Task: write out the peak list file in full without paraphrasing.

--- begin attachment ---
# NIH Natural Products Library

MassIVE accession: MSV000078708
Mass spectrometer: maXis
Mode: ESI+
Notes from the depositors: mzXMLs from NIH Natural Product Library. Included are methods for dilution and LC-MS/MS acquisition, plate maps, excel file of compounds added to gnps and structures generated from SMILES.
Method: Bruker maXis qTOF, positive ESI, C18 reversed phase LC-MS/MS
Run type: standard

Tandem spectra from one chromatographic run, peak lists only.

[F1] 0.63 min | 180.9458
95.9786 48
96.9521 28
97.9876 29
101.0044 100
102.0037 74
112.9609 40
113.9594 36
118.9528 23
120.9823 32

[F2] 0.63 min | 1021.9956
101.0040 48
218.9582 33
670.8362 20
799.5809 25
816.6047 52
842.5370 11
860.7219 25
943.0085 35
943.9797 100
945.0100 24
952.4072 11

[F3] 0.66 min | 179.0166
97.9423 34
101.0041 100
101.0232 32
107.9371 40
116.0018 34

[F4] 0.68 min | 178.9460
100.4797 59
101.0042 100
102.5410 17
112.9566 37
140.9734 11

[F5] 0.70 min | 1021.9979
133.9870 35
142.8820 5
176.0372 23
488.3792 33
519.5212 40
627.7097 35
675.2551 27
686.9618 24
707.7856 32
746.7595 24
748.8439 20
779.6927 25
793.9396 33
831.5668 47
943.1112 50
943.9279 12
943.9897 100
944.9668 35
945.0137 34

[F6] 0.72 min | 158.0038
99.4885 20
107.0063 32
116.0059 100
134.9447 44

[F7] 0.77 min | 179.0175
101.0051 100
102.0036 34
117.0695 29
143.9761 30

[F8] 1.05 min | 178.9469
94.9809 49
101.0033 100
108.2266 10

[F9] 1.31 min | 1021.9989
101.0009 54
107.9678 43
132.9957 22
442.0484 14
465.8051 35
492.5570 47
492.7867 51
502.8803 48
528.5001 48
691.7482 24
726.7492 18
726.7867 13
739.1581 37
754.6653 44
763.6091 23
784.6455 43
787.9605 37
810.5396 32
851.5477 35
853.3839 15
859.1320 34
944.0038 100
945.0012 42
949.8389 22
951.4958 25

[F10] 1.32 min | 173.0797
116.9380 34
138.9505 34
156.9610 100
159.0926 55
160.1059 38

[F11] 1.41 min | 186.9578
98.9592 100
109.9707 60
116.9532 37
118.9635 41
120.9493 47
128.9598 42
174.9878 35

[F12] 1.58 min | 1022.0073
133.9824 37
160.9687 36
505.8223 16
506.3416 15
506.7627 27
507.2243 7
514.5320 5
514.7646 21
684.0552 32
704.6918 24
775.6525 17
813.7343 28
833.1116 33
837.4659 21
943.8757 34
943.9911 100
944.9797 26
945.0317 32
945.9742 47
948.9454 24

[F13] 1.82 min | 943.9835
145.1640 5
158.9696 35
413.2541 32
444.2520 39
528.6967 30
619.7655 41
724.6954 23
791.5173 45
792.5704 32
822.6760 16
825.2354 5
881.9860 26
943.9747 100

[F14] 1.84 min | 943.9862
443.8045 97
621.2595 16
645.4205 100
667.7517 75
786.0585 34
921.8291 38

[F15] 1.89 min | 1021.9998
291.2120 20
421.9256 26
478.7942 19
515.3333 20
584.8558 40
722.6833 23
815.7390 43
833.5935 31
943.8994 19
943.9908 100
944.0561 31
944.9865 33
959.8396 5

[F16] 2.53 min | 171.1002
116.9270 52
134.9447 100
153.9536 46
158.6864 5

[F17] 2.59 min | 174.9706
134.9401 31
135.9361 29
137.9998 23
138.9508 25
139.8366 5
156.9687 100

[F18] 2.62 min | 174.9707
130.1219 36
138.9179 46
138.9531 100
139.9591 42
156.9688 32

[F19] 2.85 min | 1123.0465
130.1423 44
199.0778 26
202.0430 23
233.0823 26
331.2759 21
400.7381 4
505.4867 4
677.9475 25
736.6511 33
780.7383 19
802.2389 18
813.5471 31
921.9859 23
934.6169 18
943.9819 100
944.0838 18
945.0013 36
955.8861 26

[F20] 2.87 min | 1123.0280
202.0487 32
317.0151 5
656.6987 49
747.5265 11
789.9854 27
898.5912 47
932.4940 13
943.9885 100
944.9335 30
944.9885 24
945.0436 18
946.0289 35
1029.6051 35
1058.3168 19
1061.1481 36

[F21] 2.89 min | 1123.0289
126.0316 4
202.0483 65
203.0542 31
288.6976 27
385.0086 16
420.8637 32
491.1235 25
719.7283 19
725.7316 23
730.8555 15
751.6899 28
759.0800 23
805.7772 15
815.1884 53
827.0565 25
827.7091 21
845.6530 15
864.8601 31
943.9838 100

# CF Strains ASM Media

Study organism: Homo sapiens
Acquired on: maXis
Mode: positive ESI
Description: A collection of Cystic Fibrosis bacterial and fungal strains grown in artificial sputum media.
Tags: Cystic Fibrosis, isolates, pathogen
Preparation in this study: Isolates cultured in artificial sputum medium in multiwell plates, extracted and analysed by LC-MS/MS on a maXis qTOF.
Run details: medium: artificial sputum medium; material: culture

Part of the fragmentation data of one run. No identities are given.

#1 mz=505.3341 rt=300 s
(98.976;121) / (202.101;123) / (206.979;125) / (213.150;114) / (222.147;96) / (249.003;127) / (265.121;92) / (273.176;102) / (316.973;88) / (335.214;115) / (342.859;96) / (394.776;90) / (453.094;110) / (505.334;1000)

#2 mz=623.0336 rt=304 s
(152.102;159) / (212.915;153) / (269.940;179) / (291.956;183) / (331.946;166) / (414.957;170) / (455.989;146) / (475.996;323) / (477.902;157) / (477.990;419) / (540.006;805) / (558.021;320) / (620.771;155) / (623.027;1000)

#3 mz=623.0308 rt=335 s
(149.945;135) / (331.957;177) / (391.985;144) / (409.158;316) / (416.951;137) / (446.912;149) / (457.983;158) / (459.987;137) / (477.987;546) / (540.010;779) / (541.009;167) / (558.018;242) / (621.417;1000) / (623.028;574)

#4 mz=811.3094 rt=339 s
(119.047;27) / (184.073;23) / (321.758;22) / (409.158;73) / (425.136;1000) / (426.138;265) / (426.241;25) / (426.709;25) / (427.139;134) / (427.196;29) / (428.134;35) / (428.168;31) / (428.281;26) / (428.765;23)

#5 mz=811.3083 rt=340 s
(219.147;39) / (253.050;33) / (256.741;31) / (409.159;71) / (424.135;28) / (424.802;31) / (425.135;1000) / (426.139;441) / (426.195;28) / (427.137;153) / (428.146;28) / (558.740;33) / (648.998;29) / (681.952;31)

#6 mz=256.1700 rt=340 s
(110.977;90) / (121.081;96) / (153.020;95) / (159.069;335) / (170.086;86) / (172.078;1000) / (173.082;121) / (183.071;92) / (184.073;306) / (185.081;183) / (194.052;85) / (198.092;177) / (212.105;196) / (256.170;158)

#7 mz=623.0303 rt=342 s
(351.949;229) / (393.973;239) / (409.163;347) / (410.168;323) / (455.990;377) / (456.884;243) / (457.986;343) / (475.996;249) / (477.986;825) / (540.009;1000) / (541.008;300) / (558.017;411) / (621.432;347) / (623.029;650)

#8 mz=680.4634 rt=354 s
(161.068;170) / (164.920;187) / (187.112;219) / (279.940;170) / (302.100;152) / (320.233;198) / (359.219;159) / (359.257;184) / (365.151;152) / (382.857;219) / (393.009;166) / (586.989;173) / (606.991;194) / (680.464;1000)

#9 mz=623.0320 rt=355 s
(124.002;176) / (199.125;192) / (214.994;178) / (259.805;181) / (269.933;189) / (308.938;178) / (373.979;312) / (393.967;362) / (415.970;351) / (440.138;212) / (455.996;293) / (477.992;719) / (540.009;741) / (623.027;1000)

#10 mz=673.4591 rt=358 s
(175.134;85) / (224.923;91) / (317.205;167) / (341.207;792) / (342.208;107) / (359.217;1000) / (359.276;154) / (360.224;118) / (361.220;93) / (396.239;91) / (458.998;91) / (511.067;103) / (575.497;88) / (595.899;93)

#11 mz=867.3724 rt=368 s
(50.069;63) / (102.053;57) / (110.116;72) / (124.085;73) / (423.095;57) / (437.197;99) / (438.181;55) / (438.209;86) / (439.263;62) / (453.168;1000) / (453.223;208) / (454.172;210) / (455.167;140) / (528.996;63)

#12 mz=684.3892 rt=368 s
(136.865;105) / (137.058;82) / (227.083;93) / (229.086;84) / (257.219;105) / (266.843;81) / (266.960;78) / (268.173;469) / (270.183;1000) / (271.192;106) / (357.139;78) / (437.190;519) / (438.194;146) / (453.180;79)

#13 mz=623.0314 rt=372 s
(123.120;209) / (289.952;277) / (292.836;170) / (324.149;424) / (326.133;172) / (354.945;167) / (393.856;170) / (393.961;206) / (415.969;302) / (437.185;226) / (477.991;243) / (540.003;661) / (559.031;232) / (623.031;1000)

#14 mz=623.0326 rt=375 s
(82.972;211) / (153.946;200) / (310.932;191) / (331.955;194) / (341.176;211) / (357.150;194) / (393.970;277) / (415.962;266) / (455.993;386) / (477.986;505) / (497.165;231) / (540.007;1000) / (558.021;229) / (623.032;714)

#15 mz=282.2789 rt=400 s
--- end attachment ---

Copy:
# NIH Natural Products Library

MassIVE accession: MSV000078708
Mass spectrometer: maXis
Mode: ESI+
Notes from the depositors: mzXMLs from NIH Natural Product Library. Included are methods for dilution and LC-MS/MS acquisition, plate maps, excel file of compounds added to gnps and structures generated from SMILES.
Method: Bruker maXis qTOF, positive ESI, C18 reversed phase LC-MS/MS
Run type: standard

Tandem spectra from one chromatographic run, peak lists only.

[F1] 0.63 min | 180.9458
95.9786 48
96.9521 28
97.9876 29
101.0044 100
102.0037 74
112.9609 40
113.9594 36
118.9528 23
120.9823 32

[F2] 0.63 min | 1021.9956
101.0040 48
218.9582 33
670.8362 20
799.5809 25
816.6047 52
842.5370 11
860.7219 25
943.0085 35
943.9797 100
945.0100 24
952.4072 11

[F3] 0.66 min | 179.0166
97.9423 34
101.0041 100
101.0232 32
107.9371 40
116.0018 34

[F4] 0.68 min | 178.9460
100.4797 59
101.0042 100
102.5410 17
112.9566 37
140.9734 11

[F5] 0.70 min | 1021.9979
133.9870 35
142.8820 5
176.0372 23
488.3792 33
519.5212 40
627.7097 35
675.2551 27
686.9618 24
707.7856 32
746.7595 24
748.8439 20
779.6927 25
793.9396 33
831.5668 47
943.1112 50
943.9279 12
943.9897 100
944.9668 35
945.0137 34

[F6] 0.72 min | 158.0038
99.4885 20
107.0063 32
116.0059 100
134.9447 44

[F7] 0.77 min | 179.0175
101.0051 100
102.0036 34
117.0695 29
143.9761 30

[F8] 1.05 min | 178.9469
94.9809 49
101.0033 100
108.2266 10

[F9] 1.31 min | 1021.9989
101.0009 54
107.9678 43
132.9957 22
442.0484 14
465.8051 35
492.5570 47
492.7867 51
502.8803 48
528.5001 48
691.7482 24
726.7492 18
726.7867 13
739.1581 37
754.6653 44
763.6091 23
784.6455 43
787.9605 37
810.5396 32
851.5477 35
853.3839 15
859.1320 34
944.0038 100
945.0012 42
949.8389 22
951.4958 25

[F10] 1.32 min | 173.0797
116.9380 34
138.9505 34
156.9610 100
159.0926 55
160.1059 38

[F11] 1.41 min | 186.9578
98.9592 100
109.9707 60
116.9532 37
118.9635 41
120.9493 47
128.9598 42
174.9878 35

[F12] 1.58 min | 1022.0073
133.9824 37
160.9687 36
505.8223 16
506.3416 15
506.7627 27
507.2243 7
514.5320 5
514.7646 21
684.0552 32
704.6918 24
775.6525 17
813.7343 28
833.1116 33
837.4659 21
943.8757 34
943.9911 100
944.9797 26
945.0317 32
945.9742 47
948.9454 24

[F13] 1.82 min | 943.9835
145.1640 5
158.9696 35
413.2541 32
444.2520 39
528.6967 30
619.7655 41
724.6954 23
791.5173 45
792.5704 32
822.6760 16
825.2354 5
881.9860 26
943.9747 100

[F14] 1.84 min | 943.9862
443.8045 97
621.2595 16
645.4205 100
667.7517 75
786.0585 34
921.8291 38

[F15] 1.89 min | 1021.9998
291.2120 20
421.9256 26
478.7942 19
515.3333 20
584.8558 40
722.6833 23
815.7390 43
833.5935 31
943.8994 19
943.9908 100
944.0561 31
944.9865 33
959.8396 5

[F16] 2.53 min | 171.1002
116.9270 52
134.9447 100
153.9536 46
158.6864 5

[F17] 2.59 min | 174.9706
134.9401 31
135.9361 29
137.9998 23
138.9508 25
139.8366 5
156.9687 100

[F18] 2.62 min | 174.9707
130.1219 36
138.9179 46
138.9531 100
139.9591 42
156.9688 32

[F19] 2.85 min | 1123.0465
130.1423 44
199.0778 26
202.0430 23
233.0823 26
331.2759 21
400.7381 4
505.4867 4
677.9475 25
736.6511 33
780.7383 19
802.2389 18
813.5471 31
921.9859 23
934.6169 18
943.9819 100
944.0838 18
945.0013 36
955.8861 26

[F20] 2.87 min | 1123.0280
202.0487 32
317.0151 5
656.6987 49
747.5265 11
789.9854 27
898.5912 47
932.4940 13
943.9885 100
944.9335 30
944.9885 24
945.0436 18
946.0289 35
1029.6051 35
1058.3168 19
1061.1481 36

[F21] 2.89 min | 1123.0289
126.0316 4
202.0483 65
203.0542 31
288.6976 27
385.0086 16
420.8637 32
491.1235 25
719.7283 19
725.7316 23
730.8555 15
751.6899 28
759.0800 23
805.7772 15
815.1884 53
827.0565 25
827.7091 21
845.6530 15
864.8601 31
943.9838 100

# CF Strains ASM Media

Study organism: Homo sapiens
Acquired on: maXis
Mode: positive ESI
Description: A collection of Cystic Fibrosis bacterial and fungal strains grown in artificial sputum media.
Tags: Cystic Fibrosis, isolates, pathogen
Preparation in this study: Isolates cultured in artificial sputum medium in multiwell plates, extracted and analysed by LC-MS/MS on a maXis qTOF.
Run details: medium: artificial sputum medium; material: culture

Part of the fragmentation data of one run. No identities are given.

#1 mz=505.3341 rt=300 s
(98.976;121) / (202.101;123) / (206.979;125) / (213.150;114) / (222.147;96) / (249.003;127) / (265.121;92) / (273.176;102) / (316.973;88) / (335.214;115) / (342.859;96) / (394.776;90) / (453.094;110) / (505.334;1000)

#2 mz=623.0336 rt=304 s
(152.102;159) / (212.915;153) / (269.940;179) / (291.956;183) / (331.946;166) / (414.957;170) / (455.989;146) / (475.996;323) / (477.902;157) / (477.990;419) / (540.006;805) / (558.021;320) / (620.771;155) / (623.027;1000)

#3 mz=623.0308 rt=335 s
(149.945;135) / (331.957;177) / (391.985;144) / (409.158;316) / (416.951;137) / (446.912;149) / (457.983;158) / (459.987;137) / (477.987;546) / (540.010;779) / (541.009;167) / (558.018;242) / (621.417;1000) / (623.028;574)

#4 mz=811.3094 rt=339 s
(119.047;27) / (184.073;23) / (321.758;22) / (409.158;73) / (425.136;1000) / (426.138;265) / (426.241;25) / (426.709;25) / (427.139;134) / (427.196;29) / (428.134;35) / (428.168;31) / (428.281;26) / (428.765;23)

#5 mz=811.3083 rt=340 s
(219.147;39) / (253.050;33) / (256.741;31) / (409.159;71) / (424.135;28) / (424.802;31) / (425.135;1000) / (426.139;441) / (426.195;28) / (427.137;153) / (428.146;28) / (558.740;33) / (648.998;29) / (681.952;31)

#6 mz=256.1700 rt=340 s
(110.977;90) / (121.081;96) / (153.020;95) / (159.069;335) / (170.086;86) / (172.078;1000) / (173.082;121) / (183.071;92) / (184.073;306) / (185.081;183) / (194.052;85) / (198.092;177) / (212.105;196) / (256.170;158)

#7 mz=623.0303 rt=342 s
(351.949;229) / (393.973;239) / (409.163;347) / (410.168;323) / (455.990;377) / (456.884;243) / (457.986;343) / (475.996;249) / (477.986;825) / (540.009;1000) / (541.008;300) / (558.017;411) / (621.432;347) / (623.029;650)

#8 mz=680.4634 rt=354 s
(161.068;170) / (164.920;187) / (187.112;219) / (279.940;170) / (302.100;152) / (320.233;198) / (359.219;159) / (359.257;184) / (365.151;152) / (382.857;219) / (393.009;166) / (586.989;173) / (606.991;194) / (680.464;1000)

#9 mz=623.0320 rt=355 s
(124.002;176) / (199.125;192) / (214.994;178) / (259.805;181) / (269.933;189) / (308.938;178) / (373.979;312) / (393.967;362) / (415.970;351) / (440.138;212) / (455.996;293) / (477.992;719) / (540.009;741) / (623.027;1000)

#10 mz=673.4591 rt=358 s
(175.134;85) / (224.923;91) / (317.205;167) / (341.207;792) / (342.208;107) / (359.217;1000) / (359.276;154) / (360.224;118) / (361.220;93) / (396.239;91) / (458.998;91) / (511.067;103) / (575.497;88) / (595.899;93)

#11 mz=867.3724 rt=368 s
(50.069;63) / (102.053;57) / (110.116;72) / (124.085;73) / (423.095;57) / (437.197;99) / (438.181;55) / (438.209;86) / (439.263;62) / (453.168;1000) / (453.223;208) / (454.172;210) / (455.167;140) / (528.996;63)

#12 mz=684.3892 rt=368 s
(136.865;105) / (137.058;82) / (227.083;93) / (229.086;84) / (257.219;105) / (266.843;81) / (266.960;78) / (268.173;469) / (270.183;1000) / (271.192;106) / (357.139;78) / (437.190;519) / (438.194;146) / (453.180;79)

#13 mz=623.0314 rt=372 s
(123.120;209) / (289.952;277) / (292.836;170) / (324.149;424) / (326.133;172) / (354.945;167) / (393.856;170) / (393.961;206) / (415.969;302) / (437.185;226) / (477.991;243) / (540.003;661) / (559.031;232) / (623.031;1000)

#14 mz=623.0326 rt=375 s
(82.972;211) / (153.946;200) / (310.932;191) / (331.955;194) / (341.176;211) / (357.150;194) / (393.970;277) / (415.962;266) / (455.993;386) / (477.986;505) / (497.165;231) / (540.007;1000) / (558.021;229) / (623.032;714)

#15 mz=282.2789 rt=400 s